Failure of imagination We Can Believe In

How completely unsurprising. All emphasis mine:

The new health care law wasn’t supposed to undercut employer plans that have provided most people in the U.S. with coverage for generations. But last week a leading manufacturer told workers their costs will jump partly because of the law. Also, a Democratic governor laid out a scheme for employers to get out of health care by shifting workers into taxpayer-subsidized insurance markets that open in 2014.

While it’s too early to proclaim the demise of job-based coverage, corporate number crunchers are looking at options that could lead to major changes. “The economics of dropping existing coverage is about to become very attractive to many employers, both public and private,” said Gov. Phil Bredesen, D-Tenn.

This is what they call in politics being “off message”. Out here in the real world we call it being honest. The scenario Phil is referring to should sound familiar to you, because I called it last year.

“I don’t think you are going to hear anybody publicly say ‘We’ve made a decision to drop insurance,’ ” said Paul Keckley, executive director of the Deloitte Center for Health Solutions. “What we are hearing in our meetings is, ‘We don’t want to be the first one to drop benefits, but we would be the fast second.’ We are hearing that a lot.” Deloitte is a major accounting and consulting firm.

This is because the first one to drop it would get a backlash, while the rest would be committing financial suicide to not follow along.

Employer health benefits have been a middle-class mainstay since World War II, when companies were encouraged to offer health insurance instead of pay raises. About 150 million workers and family members are now covered.

“Encouraged”…curious word choice there. Makes it sound like someone nicely said “how about health insurance instead?”, and they took them up on the idea. There were actually wage CAPS set by the government at the time, and benefits like health insurance came about due purely to a loophole in the law.  Basically, the reason people have been trained to cling to conglomerates regardless of opportunity for advancement is because during WW2 economists convinced the government that wage growth directly caused inflation.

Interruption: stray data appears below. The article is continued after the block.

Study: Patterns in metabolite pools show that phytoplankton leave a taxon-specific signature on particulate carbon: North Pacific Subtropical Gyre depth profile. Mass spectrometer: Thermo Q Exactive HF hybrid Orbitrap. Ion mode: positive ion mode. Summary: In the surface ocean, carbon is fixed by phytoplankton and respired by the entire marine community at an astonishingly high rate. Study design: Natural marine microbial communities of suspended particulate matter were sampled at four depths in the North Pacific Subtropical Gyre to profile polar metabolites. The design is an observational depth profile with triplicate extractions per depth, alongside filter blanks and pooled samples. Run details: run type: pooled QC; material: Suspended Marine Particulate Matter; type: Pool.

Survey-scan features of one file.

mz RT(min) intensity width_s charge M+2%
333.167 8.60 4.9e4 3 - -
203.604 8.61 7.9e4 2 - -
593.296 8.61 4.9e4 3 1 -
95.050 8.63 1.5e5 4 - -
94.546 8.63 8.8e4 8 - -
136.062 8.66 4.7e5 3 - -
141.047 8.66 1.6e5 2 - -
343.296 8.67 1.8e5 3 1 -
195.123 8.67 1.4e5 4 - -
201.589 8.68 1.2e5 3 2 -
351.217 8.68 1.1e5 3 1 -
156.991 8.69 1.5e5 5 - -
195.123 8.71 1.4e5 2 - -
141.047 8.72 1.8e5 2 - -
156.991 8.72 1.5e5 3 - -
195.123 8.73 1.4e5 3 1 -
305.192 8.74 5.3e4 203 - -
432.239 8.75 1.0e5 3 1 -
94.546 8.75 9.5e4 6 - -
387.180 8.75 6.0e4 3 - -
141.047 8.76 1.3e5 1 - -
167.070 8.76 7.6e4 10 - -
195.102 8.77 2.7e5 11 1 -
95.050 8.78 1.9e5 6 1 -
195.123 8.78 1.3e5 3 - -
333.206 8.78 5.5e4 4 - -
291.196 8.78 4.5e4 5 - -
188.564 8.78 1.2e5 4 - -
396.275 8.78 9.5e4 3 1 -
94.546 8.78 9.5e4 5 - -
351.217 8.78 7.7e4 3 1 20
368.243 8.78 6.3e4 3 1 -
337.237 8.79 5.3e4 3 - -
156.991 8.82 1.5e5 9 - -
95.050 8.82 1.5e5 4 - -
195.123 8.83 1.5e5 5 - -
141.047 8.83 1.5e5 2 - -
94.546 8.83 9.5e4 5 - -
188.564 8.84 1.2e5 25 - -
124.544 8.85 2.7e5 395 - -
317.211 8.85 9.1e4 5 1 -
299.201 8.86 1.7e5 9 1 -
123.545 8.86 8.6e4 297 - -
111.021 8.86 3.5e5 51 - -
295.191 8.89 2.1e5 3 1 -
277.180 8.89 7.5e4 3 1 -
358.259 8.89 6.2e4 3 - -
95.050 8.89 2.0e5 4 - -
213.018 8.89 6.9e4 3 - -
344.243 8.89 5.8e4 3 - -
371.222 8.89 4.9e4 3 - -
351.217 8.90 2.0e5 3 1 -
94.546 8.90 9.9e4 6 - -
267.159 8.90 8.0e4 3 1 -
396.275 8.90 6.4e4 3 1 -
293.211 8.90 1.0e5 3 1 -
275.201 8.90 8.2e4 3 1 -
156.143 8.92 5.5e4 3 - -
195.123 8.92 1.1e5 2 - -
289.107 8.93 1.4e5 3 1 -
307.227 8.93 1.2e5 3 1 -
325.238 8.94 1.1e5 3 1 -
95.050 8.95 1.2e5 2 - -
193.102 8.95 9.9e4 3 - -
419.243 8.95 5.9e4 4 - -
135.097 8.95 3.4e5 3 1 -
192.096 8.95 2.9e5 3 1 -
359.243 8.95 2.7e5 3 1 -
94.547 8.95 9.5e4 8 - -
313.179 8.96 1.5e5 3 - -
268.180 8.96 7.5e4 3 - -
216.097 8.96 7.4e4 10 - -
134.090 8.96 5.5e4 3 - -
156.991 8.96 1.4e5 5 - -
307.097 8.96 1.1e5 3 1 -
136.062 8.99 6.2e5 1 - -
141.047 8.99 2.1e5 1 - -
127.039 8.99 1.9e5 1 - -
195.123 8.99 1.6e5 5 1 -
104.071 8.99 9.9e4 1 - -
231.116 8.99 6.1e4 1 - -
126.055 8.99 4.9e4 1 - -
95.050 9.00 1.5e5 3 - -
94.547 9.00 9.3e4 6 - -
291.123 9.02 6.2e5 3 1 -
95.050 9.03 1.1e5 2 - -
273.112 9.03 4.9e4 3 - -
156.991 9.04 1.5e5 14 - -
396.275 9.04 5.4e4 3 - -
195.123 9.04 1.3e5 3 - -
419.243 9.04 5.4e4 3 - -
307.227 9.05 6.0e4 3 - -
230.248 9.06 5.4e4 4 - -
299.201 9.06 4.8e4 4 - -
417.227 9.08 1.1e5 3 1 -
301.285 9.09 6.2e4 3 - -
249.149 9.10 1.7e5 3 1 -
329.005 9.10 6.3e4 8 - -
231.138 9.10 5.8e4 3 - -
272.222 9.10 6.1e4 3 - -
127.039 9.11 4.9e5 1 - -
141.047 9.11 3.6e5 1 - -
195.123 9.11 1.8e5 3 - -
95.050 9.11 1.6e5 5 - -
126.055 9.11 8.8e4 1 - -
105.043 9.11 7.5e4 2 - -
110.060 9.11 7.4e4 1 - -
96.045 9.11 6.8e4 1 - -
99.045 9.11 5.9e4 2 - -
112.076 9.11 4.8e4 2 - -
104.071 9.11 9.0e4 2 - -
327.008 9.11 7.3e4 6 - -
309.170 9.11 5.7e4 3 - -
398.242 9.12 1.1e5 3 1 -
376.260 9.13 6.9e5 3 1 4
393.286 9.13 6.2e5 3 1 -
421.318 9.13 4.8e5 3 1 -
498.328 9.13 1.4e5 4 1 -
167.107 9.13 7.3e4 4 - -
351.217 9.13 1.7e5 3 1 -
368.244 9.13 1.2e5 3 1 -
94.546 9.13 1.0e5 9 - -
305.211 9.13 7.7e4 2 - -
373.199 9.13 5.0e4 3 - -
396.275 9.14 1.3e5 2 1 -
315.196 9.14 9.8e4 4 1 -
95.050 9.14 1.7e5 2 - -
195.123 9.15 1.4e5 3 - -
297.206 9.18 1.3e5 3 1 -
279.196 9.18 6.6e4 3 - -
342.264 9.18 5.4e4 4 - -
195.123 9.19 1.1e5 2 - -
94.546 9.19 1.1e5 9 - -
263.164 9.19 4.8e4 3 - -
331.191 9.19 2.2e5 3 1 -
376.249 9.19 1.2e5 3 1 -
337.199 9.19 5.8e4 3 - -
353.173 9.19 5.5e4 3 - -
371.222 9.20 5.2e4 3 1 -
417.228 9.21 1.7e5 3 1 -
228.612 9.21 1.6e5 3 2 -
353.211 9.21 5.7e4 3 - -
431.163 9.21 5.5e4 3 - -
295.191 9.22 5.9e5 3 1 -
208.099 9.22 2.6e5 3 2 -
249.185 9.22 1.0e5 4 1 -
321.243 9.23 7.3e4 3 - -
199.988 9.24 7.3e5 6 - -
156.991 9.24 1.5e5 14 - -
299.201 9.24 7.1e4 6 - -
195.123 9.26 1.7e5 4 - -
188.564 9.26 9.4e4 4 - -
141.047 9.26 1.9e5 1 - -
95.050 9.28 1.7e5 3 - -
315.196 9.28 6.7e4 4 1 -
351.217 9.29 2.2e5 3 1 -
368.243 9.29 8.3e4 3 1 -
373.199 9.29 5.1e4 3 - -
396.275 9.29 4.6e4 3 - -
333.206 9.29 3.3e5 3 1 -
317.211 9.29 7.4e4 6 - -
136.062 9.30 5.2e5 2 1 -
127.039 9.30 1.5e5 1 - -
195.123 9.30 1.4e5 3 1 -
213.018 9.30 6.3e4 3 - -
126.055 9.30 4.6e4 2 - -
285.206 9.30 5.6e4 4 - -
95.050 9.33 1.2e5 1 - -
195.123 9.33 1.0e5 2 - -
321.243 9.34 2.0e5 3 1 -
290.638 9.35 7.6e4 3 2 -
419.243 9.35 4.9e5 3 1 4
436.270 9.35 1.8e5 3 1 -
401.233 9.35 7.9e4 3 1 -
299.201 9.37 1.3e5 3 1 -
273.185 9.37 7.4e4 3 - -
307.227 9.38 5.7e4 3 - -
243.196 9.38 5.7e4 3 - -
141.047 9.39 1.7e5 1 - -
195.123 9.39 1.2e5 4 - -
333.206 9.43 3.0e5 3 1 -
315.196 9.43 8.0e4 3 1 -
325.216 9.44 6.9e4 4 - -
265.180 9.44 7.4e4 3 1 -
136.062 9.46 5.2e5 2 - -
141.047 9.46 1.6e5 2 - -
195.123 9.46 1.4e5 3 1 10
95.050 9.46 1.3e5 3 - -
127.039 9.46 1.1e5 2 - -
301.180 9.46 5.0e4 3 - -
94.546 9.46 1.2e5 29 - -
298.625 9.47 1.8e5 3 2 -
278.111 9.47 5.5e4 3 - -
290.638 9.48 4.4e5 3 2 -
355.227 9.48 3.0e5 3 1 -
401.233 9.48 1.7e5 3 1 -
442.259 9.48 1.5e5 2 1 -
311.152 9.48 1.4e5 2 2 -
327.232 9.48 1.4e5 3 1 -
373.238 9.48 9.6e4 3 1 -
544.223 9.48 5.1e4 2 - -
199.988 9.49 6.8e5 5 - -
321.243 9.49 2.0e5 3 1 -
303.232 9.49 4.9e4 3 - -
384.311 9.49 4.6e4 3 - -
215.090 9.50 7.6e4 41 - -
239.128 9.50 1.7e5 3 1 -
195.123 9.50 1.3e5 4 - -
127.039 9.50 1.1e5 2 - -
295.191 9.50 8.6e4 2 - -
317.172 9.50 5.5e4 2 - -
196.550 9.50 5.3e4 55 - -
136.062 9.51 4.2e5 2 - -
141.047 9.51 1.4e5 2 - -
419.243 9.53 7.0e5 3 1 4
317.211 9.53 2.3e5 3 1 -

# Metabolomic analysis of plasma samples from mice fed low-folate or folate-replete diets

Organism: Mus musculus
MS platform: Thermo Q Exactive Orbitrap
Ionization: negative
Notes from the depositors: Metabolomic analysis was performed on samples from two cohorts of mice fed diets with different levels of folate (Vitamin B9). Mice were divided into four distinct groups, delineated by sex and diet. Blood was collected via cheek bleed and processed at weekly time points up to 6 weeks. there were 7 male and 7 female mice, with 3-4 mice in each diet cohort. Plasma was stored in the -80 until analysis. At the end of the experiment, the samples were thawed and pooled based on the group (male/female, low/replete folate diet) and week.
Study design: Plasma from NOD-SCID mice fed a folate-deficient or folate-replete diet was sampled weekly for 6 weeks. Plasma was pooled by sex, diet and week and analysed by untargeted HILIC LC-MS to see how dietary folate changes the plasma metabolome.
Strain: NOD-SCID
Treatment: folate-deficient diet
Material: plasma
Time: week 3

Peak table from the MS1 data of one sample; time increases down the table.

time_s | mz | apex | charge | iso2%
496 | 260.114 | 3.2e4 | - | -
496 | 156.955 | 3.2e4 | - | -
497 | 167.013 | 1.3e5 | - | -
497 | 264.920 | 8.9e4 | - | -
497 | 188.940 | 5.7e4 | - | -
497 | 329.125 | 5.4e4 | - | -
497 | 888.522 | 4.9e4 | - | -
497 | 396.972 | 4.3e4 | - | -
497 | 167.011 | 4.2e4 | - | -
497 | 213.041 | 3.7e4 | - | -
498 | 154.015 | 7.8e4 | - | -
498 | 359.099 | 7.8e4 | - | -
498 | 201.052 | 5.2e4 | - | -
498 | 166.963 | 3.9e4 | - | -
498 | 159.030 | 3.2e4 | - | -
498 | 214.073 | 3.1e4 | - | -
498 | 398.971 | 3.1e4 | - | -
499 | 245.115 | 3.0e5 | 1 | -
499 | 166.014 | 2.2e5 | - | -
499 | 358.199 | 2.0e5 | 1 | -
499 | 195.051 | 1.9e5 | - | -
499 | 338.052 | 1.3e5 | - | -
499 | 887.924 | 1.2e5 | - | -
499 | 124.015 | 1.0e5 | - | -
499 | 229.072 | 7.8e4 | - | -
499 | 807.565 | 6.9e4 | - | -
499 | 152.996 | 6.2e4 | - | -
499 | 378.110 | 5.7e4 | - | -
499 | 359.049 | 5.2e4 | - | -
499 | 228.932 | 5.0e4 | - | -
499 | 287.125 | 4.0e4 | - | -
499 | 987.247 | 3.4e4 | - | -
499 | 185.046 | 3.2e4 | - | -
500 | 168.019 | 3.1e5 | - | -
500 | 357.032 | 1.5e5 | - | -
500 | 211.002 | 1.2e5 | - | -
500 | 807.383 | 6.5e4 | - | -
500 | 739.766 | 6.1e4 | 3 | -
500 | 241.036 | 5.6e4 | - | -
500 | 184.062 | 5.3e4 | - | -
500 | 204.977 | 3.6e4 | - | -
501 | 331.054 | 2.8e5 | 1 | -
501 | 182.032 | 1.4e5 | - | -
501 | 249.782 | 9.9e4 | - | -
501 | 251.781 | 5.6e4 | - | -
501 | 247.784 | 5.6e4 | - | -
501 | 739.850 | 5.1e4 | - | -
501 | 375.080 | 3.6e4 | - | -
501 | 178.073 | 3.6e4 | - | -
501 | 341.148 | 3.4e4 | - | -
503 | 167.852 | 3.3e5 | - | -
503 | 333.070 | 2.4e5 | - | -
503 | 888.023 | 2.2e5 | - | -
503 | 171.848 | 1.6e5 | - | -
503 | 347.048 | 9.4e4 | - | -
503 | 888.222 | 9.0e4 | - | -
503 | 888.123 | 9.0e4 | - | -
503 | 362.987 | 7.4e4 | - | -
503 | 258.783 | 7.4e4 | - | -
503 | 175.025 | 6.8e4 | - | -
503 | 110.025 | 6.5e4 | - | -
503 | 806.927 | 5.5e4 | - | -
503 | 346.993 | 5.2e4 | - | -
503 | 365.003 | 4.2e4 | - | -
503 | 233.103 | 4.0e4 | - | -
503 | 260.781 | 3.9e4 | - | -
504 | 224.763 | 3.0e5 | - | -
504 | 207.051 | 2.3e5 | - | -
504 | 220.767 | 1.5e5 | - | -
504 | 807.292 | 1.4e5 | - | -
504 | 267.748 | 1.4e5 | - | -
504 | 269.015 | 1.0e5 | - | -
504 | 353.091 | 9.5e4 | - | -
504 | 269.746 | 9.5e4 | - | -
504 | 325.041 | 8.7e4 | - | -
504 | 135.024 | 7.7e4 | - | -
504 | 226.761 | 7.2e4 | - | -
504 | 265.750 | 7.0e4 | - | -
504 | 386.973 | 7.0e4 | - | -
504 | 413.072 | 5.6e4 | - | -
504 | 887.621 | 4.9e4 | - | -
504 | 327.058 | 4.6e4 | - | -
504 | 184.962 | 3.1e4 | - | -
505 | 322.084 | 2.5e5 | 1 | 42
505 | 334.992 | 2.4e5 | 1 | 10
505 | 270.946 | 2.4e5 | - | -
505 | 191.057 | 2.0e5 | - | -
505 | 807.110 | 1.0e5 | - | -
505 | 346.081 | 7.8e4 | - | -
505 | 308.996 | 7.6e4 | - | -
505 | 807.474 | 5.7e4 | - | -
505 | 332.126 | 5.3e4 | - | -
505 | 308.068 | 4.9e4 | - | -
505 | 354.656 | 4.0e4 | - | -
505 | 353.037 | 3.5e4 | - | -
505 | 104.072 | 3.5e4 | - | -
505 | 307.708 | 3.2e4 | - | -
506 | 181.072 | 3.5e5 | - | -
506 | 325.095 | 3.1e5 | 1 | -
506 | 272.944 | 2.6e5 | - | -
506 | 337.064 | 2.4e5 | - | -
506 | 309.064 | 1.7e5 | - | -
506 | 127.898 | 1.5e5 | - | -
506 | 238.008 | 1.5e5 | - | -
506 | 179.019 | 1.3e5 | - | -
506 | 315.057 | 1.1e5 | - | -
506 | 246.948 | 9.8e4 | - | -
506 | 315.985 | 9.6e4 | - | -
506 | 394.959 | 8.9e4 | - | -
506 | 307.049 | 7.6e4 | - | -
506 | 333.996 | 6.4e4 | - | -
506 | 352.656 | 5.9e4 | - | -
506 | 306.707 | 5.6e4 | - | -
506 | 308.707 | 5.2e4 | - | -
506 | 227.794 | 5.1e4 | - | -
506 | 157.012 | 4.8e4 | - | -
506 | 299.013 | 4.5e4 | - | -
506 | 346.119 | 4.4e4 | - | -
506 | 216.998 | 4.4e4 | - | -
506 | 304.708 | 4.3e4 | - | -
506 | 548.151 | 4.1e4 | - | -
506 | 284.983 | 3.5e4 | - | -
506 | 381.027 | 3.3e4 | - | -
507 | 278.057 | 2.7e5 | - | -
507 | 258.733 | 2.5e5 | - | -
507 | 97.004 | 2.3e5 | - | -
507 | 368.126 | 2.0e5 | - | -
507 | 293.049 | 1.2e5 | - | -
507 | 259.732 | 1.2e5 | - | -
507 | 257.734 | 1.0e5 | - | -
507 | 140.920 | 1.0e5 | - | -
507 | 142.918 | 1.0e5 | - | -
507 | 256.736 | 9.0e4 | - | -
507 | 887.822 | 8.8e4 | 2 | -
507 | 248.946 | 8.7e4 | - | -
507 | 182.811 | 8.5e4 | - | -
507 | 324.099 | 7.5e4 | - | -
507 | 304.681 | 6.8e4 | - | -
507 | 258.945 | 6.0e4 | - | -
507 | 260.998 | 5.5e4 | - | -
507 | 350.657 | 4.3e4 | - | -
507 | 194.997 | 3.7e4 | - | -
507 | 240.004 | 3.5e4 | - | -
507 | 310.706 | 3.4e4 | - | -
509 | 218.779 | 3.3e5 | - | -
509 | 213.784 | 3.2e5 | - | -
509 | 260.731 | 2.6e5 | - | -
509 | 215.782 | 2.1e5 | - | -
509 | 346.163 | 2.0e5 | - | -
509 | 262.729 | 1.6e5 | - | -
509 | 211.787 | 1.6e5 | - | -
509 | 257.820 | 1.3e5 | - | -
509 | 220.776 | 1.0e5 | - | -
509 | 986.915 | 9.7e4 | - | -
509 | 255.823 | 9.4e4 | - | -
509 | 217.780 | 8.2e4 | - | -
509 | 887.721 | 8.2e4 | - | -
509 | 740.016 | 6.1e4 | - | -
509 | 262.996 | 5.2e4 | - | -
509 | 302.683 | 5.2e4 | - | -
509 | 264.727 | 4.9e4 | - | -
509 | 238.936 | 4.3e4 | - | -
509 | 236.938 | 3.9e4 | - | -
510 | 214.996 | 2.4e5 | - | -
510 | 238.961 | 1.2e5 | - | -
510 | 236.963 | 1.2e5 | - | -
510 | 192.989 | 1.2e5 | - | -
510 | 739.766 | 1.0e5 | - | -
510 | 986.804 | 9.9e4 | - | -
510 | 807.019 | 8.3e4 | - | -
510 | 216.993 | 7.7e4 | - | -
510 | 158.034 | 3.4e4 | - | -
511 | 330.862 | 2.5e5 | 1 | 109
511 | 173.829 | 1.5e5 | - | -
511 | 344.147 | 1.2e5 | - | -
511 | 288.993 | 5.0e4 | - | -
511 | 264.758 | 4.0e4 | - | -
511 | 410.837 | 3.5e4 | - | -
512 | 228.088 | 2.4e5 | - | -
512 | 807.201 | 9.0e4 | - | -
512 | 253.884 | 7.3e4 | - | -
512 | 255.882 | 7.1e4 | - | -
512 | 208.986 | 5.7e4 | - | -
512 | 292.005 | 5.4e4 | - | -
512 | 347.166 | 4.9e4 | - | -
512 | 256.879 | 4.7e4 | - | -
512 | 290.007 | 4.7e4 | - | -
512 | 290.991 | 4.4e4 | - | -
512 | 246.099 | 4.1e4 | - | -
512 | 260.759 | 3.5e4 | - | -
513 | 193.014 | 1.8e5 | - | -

Anyway, the gist of the law is a system of subsidies & tax penalties that, at the time, were supposed to simultaneously make coverage available to everyone & not alter the coverage that some already had.  Individuals required to buy insurance, employers penalized for not offering it, subsidies for purchase on exchanges.  The exchanges & tax penalty on employers is the rub:

Tennessee Gov. Bredesen said last week that employers could save big money by dropping their health plans and sending workers to buy coverage in the exchange. They’d face a fine of $2,000 per worker, but that’s still way less than the cost of providing health insurance.

Bredesen just couldn’t resist getting in a bit of laugh-bait though:

Employers could even afford to give workers a raise and still come out ahead, Bredesen wrote in a Wall Street Journal opinion piece.

Could.  But they won’t.  You know how much lobster that freed-up insurance money can buy?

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About b-psycho

Left-libertarian blogger & occasional musician.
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2 Responses to Failure of imagination We Can Believe In

  1. Todd S. says:

    My employer has said the same thing, but it got me wondering as to what the current penalty for not providing coverage is. Is it more now? If not, then I don’t understand why they are all saying this now as it would have made more financial sense to not provide coverage all along.

  2. B Psycho says:

    W/r/t current health benefits, I suspect it’s less of a penalty thing than legacy cost from when labor had a better bargaining position. I did a search and couldn’t find anything about a penalty for not providing it prior to the “reform” bill.

    Ever since the first I learned about the reason insurance became employer based I’ve wondered about how different things would’ve been if those wage controls had never been installed. Maybe if not for that, wage growth would’ve kept up with inflation.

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